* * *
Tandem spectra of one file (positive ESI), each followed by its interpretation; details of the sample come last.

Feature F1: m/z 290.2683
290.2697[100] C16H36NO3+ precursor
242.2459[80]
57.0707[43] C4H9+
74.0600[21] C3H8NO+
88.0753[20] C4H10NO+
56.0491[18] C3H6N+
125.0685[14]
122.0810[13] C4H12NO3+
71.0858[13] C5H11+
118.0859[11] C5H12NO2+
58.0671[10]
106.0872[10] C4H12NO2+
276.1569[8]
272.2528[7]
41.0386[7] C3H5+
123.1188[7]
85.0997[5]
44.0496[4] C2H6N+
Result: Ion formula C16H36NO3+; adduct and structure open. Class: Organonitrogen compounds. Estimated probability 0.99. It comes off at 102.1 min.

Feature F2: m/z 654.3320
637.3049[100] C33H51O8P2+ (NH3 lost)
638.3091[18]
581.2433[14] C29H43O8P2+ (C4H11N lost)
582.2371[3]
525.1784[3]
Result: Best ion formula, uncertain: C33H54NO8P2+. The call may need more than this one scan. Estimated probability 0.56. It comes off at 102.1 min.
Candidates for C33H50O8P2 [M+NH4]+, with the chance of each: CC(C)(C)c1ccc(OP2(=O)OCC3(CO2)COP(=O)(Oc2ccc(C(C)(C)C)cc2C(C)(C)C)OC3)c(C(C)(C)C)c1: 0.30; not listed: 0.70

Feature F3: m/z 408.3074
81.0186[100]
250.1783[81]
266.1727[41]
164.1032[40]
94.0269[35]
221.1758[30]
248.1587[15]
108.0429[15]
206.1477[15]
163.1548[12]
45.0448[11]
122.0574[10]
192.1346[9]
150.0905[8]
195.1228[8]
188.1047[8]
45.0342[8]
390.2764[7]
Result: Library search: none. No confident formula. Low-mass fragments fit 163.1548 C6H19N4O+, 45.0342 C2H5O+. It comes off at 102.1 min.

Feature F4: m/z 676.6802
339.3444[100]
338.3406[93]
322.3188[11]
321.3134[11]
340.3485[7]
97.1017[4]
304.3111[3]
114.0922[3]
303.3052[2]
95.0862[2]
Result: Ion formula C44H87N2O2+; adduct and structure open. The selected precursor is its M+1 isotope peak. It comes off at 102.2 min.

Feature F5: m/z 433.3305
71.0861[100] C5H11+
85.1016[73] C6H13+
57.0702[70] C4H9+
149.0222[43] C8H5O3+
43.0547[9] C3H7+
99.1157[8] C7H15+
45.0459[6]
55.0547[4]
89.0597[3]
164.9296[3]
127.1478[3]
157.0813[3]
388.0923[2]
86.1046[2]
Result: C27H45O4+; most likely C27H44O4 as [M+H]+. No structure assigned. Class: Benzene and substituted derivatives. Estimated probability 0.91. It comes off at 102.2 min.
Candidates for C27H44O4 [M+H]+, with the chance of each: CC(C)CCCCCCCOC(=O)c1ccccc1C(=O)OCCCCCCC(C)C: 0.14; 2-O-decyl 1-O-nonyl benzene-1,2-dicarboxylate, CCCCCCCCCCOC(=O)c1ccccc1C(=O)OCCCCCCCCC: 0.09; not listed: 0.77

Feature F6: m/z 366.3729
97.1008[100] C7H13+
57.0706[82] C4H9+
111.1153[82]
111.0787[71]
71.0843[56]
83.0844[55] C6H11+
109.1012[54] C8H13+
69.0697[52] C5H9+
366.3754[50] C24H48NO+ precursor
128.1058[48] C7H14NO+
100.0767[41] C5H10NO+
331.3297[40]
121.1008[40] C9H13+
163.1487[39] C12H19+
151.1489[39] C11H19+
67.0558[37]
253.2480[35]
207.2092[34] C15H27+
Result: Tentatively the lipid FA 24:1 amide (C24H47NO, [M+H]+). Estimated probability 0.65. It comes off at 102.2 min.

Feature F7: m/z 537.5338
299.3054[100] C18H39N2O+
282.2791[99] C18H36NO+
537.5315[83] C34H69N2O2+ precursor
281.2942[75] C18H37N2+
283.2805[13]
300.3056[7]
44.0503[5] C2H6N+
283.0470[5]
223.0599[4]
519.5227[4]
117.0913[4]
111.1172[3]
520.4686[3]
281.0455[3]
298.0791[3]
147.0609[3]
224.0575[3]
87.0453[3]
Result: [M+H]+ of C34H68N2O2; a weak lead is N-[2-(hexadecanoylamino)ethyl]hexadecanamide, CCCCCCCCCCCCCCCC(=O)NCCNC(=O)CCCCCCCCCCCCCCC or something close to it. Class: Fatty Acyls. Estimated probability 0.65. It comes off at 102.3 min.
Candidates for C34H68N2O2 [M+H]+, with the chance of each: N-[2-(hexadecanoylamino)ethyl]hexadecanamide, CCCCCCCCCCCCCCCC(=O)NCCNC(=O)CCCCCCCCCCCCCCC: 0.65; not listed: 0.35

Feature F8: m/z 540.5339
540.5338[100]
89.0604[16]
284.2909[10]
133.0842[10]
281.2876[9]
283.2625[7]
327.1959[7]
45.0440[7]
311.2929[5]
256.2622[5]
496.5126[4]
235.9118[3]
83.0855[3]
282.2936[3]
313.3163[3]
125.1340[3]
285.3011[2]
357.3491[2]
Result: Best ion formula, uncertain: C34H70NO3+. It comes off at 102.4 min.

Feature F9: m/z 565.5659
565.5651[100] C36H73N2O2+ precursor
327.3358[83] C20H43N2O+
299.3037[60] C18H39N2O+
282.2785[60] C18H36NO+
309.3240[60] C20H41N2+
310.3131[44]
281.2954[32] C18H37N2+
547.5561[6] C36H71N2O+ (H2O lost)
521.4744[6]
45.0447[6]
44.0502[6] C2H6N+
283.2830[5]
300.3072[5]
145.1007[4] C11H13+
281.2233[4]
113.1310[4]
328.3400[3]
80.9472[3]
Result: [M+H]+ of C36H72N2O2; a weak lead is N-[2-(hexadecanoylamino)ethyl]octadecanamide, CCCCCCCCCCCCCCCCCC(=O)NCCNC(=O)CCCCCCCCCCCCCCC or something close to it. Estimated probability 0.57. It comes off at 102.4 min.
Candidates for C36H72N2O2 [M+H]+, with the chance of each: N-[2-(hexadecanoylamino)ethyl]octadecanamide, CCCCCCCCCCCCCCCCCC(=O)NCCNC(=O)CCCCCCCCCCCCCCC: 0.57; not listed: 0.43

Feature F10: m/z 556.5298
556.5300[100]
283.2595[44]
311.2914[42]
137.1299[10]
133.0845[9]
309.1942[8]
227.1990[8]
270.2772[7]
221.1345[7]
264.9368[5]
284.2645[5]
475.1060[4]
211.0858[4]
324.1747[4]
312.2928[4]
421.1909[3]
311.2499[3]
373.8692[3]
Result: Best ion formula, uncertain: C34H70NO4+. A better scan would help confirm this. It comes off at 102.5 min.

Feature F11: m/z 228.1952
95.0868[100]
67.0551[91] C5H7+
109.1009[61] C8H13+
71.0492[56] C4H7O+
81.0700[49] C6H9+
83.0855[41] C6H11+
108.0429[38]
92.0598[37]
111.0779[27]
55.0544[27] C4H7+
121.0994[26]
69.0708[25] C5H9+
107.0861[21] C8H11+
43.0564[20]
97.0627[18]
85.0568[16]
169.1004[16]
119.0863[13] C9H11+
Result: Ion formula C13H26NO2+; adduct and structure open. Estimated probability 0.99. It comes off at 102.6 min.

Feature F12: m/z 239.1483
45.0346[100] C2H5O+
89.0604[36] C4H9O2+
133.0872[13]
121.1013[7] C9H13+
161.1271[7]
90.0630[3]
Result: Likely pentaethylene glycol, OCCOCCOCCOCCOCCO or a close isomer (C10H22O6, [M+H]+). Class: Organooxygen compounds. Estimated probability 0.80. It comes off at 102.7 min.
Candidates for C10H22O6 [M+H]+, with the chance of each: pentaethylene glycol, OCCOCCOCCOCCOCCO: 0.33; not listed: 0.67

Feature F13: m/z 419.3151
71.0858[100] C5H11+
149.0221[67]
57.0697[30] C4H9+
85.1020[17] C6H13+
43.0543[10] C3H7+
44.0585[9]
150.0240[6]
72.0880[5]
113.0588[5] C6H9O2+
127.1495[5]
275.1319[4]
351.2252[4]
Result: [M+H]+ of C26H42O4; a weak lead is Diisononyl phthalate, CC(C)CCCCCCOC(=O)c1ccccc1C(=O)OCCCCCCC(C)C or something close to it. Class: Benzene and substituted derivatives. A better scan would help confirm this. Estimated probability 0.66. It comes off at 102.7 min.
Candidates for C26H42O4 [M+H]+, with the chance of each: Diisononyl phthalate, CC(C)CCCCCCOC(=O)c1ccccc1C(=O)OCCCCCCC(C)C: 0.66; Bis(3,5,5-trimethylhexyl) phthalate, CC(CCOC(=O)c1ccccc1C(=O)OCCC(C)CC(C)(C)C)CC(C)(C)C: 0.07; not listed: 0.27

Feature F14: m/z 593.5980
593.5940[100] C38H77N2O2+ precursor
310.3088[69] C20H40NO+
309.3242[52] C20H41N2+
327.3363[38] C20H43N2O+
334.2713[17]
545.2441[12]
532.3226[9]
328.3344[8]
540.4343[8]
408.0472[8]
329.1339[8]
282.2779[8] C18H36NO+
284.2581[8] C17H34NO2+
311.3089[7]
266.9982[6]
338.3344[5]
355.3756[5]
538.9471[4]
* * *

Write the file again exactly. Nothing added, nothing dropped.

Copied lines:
Tandem spectra of one file (positive ESI), each followed by its interpretation; details of the sample come last.

Feature F1: m/z 290.2683
290.2697[100] C16H36NO3+ precursor
242.2459[80]
57.0707[43] C4H9+
74.0600[21] C3H8NO+
88.0753[20] C4H10NO+
56.0491[18] C3H6N+
125.0685[14]
122.0810[13] C4H12NO3+
71.0858[13] C5H11+
118.0859[11] C5H12NO2+
58.0671[10]
106.0872[10] C4H12NO2+
276.1569[8]
272.2528[7]
41.0386[7] C3H5+
123.1188[7]
85.0997[5]
44.0496[4] C2H6N+
Result: Ion formula C16H36NO3+; adduct and structure open. Class: Organonitrogen compounds. Estimated probability 0.99. It comes off at 102.1 min.

Feature F2: m/z 654.3320
637.3049[100] C33H51O8P2+ (NH3 lost)
638.3091[18]
581.2433[14] C29H43O8P2+ (C4H11N lost)
582.2371[3]
525.1784[3]
Result: Best ion formula, uncertain: C33H54NO8P2+. The call may need more than this one scan. Estimated probability 0.56. It comes off at 102.1 min.
Candidates for C33H50O8P2 [M+NH4]+, with the chance of each: CC(C)(C)c1ccc(OP2(=O)OCC3(CO2)COP(=O)(Oc2ccc(C(C)(C)C)cc2C(C)(C)C)OC3)c(C(C)(C)C)c1: 0.30; not listed: 0.70

Feature F3: m/z 408.3074
81.0186[100]
250.1783[81]
266.1727[41]
164.1032[40]
94.0269[35]
221.1758[30]
248.1587[15]
108.0429[15]
206.1477[15]
163.1548[12]
45.0448[11]
122.0574[10]
192.1346[9]
150.0905[8]
195.1228[8]
188.1047[8]
45.0342[8]
390.2764[7]
Result: Library search: none. No confident formula. Low-mass fragments fit 163.1548 C6H19N4O+, 45.0342 C2H5O+. It comes off at 102.1 min.

Feature F4: m/z 676.6802
339.3444[100]
338.3406[93]
322.3188[11]
321.3134[11]
340.3485[7]
97.1017[4]
304.3111[3]
114.0922[3]
303.3052[2]
95.0862[2]
Result: Ion formula C44H87N2O2+; adduct and structure open. The selected precursor is its M+1 isotope peak. It comes off at 102.2 min.

Feature F5: m/z 433.3305
71.0861[100] C5H11+
85.1016[73] C6H13+
57.0702[70] C4H9+
149.0222[43] C8H5O3+
43.0547[9] C3H7+
99.1157[8] C7H15+
45.0459[6]
55.0547[4]
89.0597[3]
164.9296[3]
127.1478[3]
157.0813[3]
388.0923[2]
86.1046[2]
Result: C27H45O4+; most likely C27H44O4 as [M+H]+. No structure assigned. Class: Benzene and substituted derivatives. Estimated probability 0.91. It comes off at 102.2 min.
Candidates for C27H44O4 [M+H]+, with the chance of each: CC(C)CCCCCCCOC(=O)c1ccccc1C(=O)OCCCCCCC(C)C: 0.14; 2-O-decyl 1-O-nonyl benzene-1,2-dicarboxylate, CCCCCCCCCCOC(=O)c1ccccc1C(=O)OCCCCCCCCC: 0.09; not listed: 0.77

Feature F6: m/z 366.3729
97.1008[100] C7H13+
57.0706[82] C4H9+
111.1153[82]
111.0787[71]
71.0843[56]
83.0844[55] C6H11+
109.1012[54] C8H13+
69.0697[52] C5H9+
366.3754[50] C24H48NO+ precursor
128.1058[48] C7H14NO+
100.0767[41] C5H10NO+
331.3297[40]
121.1008[40] C9H13+
163.1487[39] C12H19+
151.1489[39] C11H19+
67.0558[37]
253.2480[35]
207.2092[34] C15H27+
Result: Tentatively the lipid FA 24:1 amide (C24H47NO, [M+H]+). Estimated probability 0.65. It comes off at 102.2 min.

Feature F7: m/z 537.5338
299.3054[100] C18H39N2O+
282.2791[99] C18H36NO+
537.5315[83] C34H69N2O2+ precursor
281.2942[75] C18H37N2+
283.2805[13]
300.3056[7]
44.0503[5] C2H6N+
283.0470[5]
223.0599[4]
519.5227[4]
117.0913[4]
111.1172[3]
520.4686[3]
281.0455[3]
298.0791[3]
147.0609[3]
224.0575[3]
87.0453[3]
Result: [M+H]+ of C34H68N2O2; a weak lead is N-[2-(hexadecanoylamino)ethyl]hexadecanamide, CCCCCCCCCCCCCCCC(=O)NCCNC(=O)CCCCCCCCCCCCCCC or something close to it. Class: Fatty Acyls. Estimated probability 0.65. It comes off at 102.3 min.
Candidates for C34H68N2O2 [M+H]+, with the chance of each: N-[2-(hexadecanoylamino)ethyl]hexadecanamide, CCCCCCCCCCCCCCCC(=O)NCCNC(=O)CCCCCCCCCCCCCCC: 0.65; not listed: 0.35

Feature F8: m/z 540.5339
540.5338[100]
89.0604[16]
284.2909[10]
133.0842[10]
281.2876[9]
283.2625[7]
327.1959[7]
45.0440[7]
311.2929[5]
256.2622[5]
496.5126[4]
235.9118[3]
83.0855[3]
282.2936[3]
313.3163[3]
125.1340[3]
285.3011[2]
357.3491[2]
Result: Best ion formula, uncertain: C34H70NO3+. It comes off at 102.4 min.

Feature F9: m/z 565.5659
565.5651[100] C36H73N2O2+ precursor
327.3358[83] C20H43N2O+
299.3037[60] C18H39N2O+
282.2785[60] C18H36NO+
309.3240[60] C20H41N2+
310.3131[44]
281.2954[32] C18H37N2+
547.5561[6] C36H71N2O+ (H2O lost)
521.4744[6]
45.0447[6]
44.0502[6] C2H6N+
283.2830[5]
300.3072[5]
145.1007[4] C11H13+
281.2233[4]
113.1310[4]
328.3400[3]
80.9472[3]
Result: [M+H]+ of C36H72N2O2; a weak lead is N-[2-(hexadecanoylamino)ethyl]octadecanamide, CCCCCCCCCCCCCCCCCC(=O)NCCNC(=O)CCCCCCCCCCCCCCC or something close to it. Estimated probability 0.57. It comes off at 102.4 min.
Candidates for C36H72N2O2 [M+H]+, with the chance of each: N-[2-(hexadecanoylamino)ethyl]octadecanamide, CCCCCCCCCCCCCCCCCC(=O)NCCNC(=O)CCCCCCCCCCCCCCC: 0.57; not listed: 0.43

Feature F10: m/z 556.5298
556.5300[100]
283.2595[44]
311.2914[42]
137.1299[10]
133.0845[9]
309.1942[8]
227.1990[8]
270.2772[7]
221.1345[7]
264.9368[5]
284.2645[5]
475.1060[4]
211.0858[4]
324.1747[4]
312.2928[4]
421.1909[3]
311.2499[3]
373.8692[3]
Result: Best ion formula, uncertain: C34H70NO4+. A better scan would help confirm this. It comes off at 102.5 min.

Feature F11: m/z 228.1952
95.0868[100]
67.0551[91] C5H7+
109.1009[61] C8H13+
71.0492[56] C4H7O+
81.0700[49] C6H9+
83.0855[41] C6H11+
108.0429[38]
92.0598[37]
111.0779[27]
55.0544[27] C4H7+
121.0994[26]
69.0708[25] C5H9+
107.0861[21] C8H11+
43.0564[20]
97.0627[18]
85.0568[16]
169.1004[16]
119.0863[13] C9H11+
Result: Ion formula C13H26NO2+; adduct and structure open. Estimated probability 0.99. It comes off at 102.6 min.

Feature F12: m/z 239.1483
45.0346[100] C2H5O+
89.0604[36] C4H9O2+
133.0872[13]
121.1013[7] C9H13+
161.1271[7]
90.0630[3]
Result: Likely pentaethylene glycol, OCCOCCOCCOCCOCCO or a close isomer (C10H22O6, [M+H]+). Class: Organooxygen compounds. Estimated probability 0.80. It comes off at 102.7 min.
Candidates for C10H22O6 [M+H]+, with the chance of each: pentaethylene glycol, OCCOCCOCCOCCOCCO: 0.33; not listed: 0.67

Feature F13: m/z 419.3151
71.0858[100] C5H11+
149.0221[67]
57.0697[30] C4H9+
85.1020[17] C6H13+
43.0543[10] C3H7+
44.0585[9]
150.0240[6]
72.0880[5]
113.0588[5] C6H9O2+
127.1495[5]
275.1319[4]
351.2252[4]
Result: [M+H]+ of C26H42O4; a weak lead is Diisononyl phthalate, CC(C)CCCCCCOC(=O)c1ccccc1C(=O)OCCCCCCC(C)C or something close to it. Class: Benzene and substituted derivatives. A better scan would help confirm this. Estimated probability 0.66. It comes off at 102.7 min.
Candidates for C26H42O4 [M+H]+, with the chance of each: Diisononyl phthalate, CC(C)CCCCCCOC(=O)c1ccccc1C(=O)OCCCCCCC(C)C: 0.66; Bis(3,5,5-trimethylhexyl) phthalate, CC(CCOC(=O)c1ccccc1C(=O)OCCC(C)CC(C)(C)C)CC(C)(C)C: 0.07; not listed: 0.27

Feature F14: m/z 593.5980
593.5940[100] C38H77N2O2+ precursor
310.3088[69] C20H40NO+
309.3242[52] C20H41N2+
327.3363[38] C20H43N2O+
334.2713[17]
545.2441[12]
532.3226[9]
328.3344[8]
540.4343[8]
408.0472[8]
329.1339[8]
282.2779[8] C18H36NO+
284.2581[8] C17H34NO2+
311.3089[7]
266.9982[6]
338.3344[5]
355.3756[5]
538.9471[4]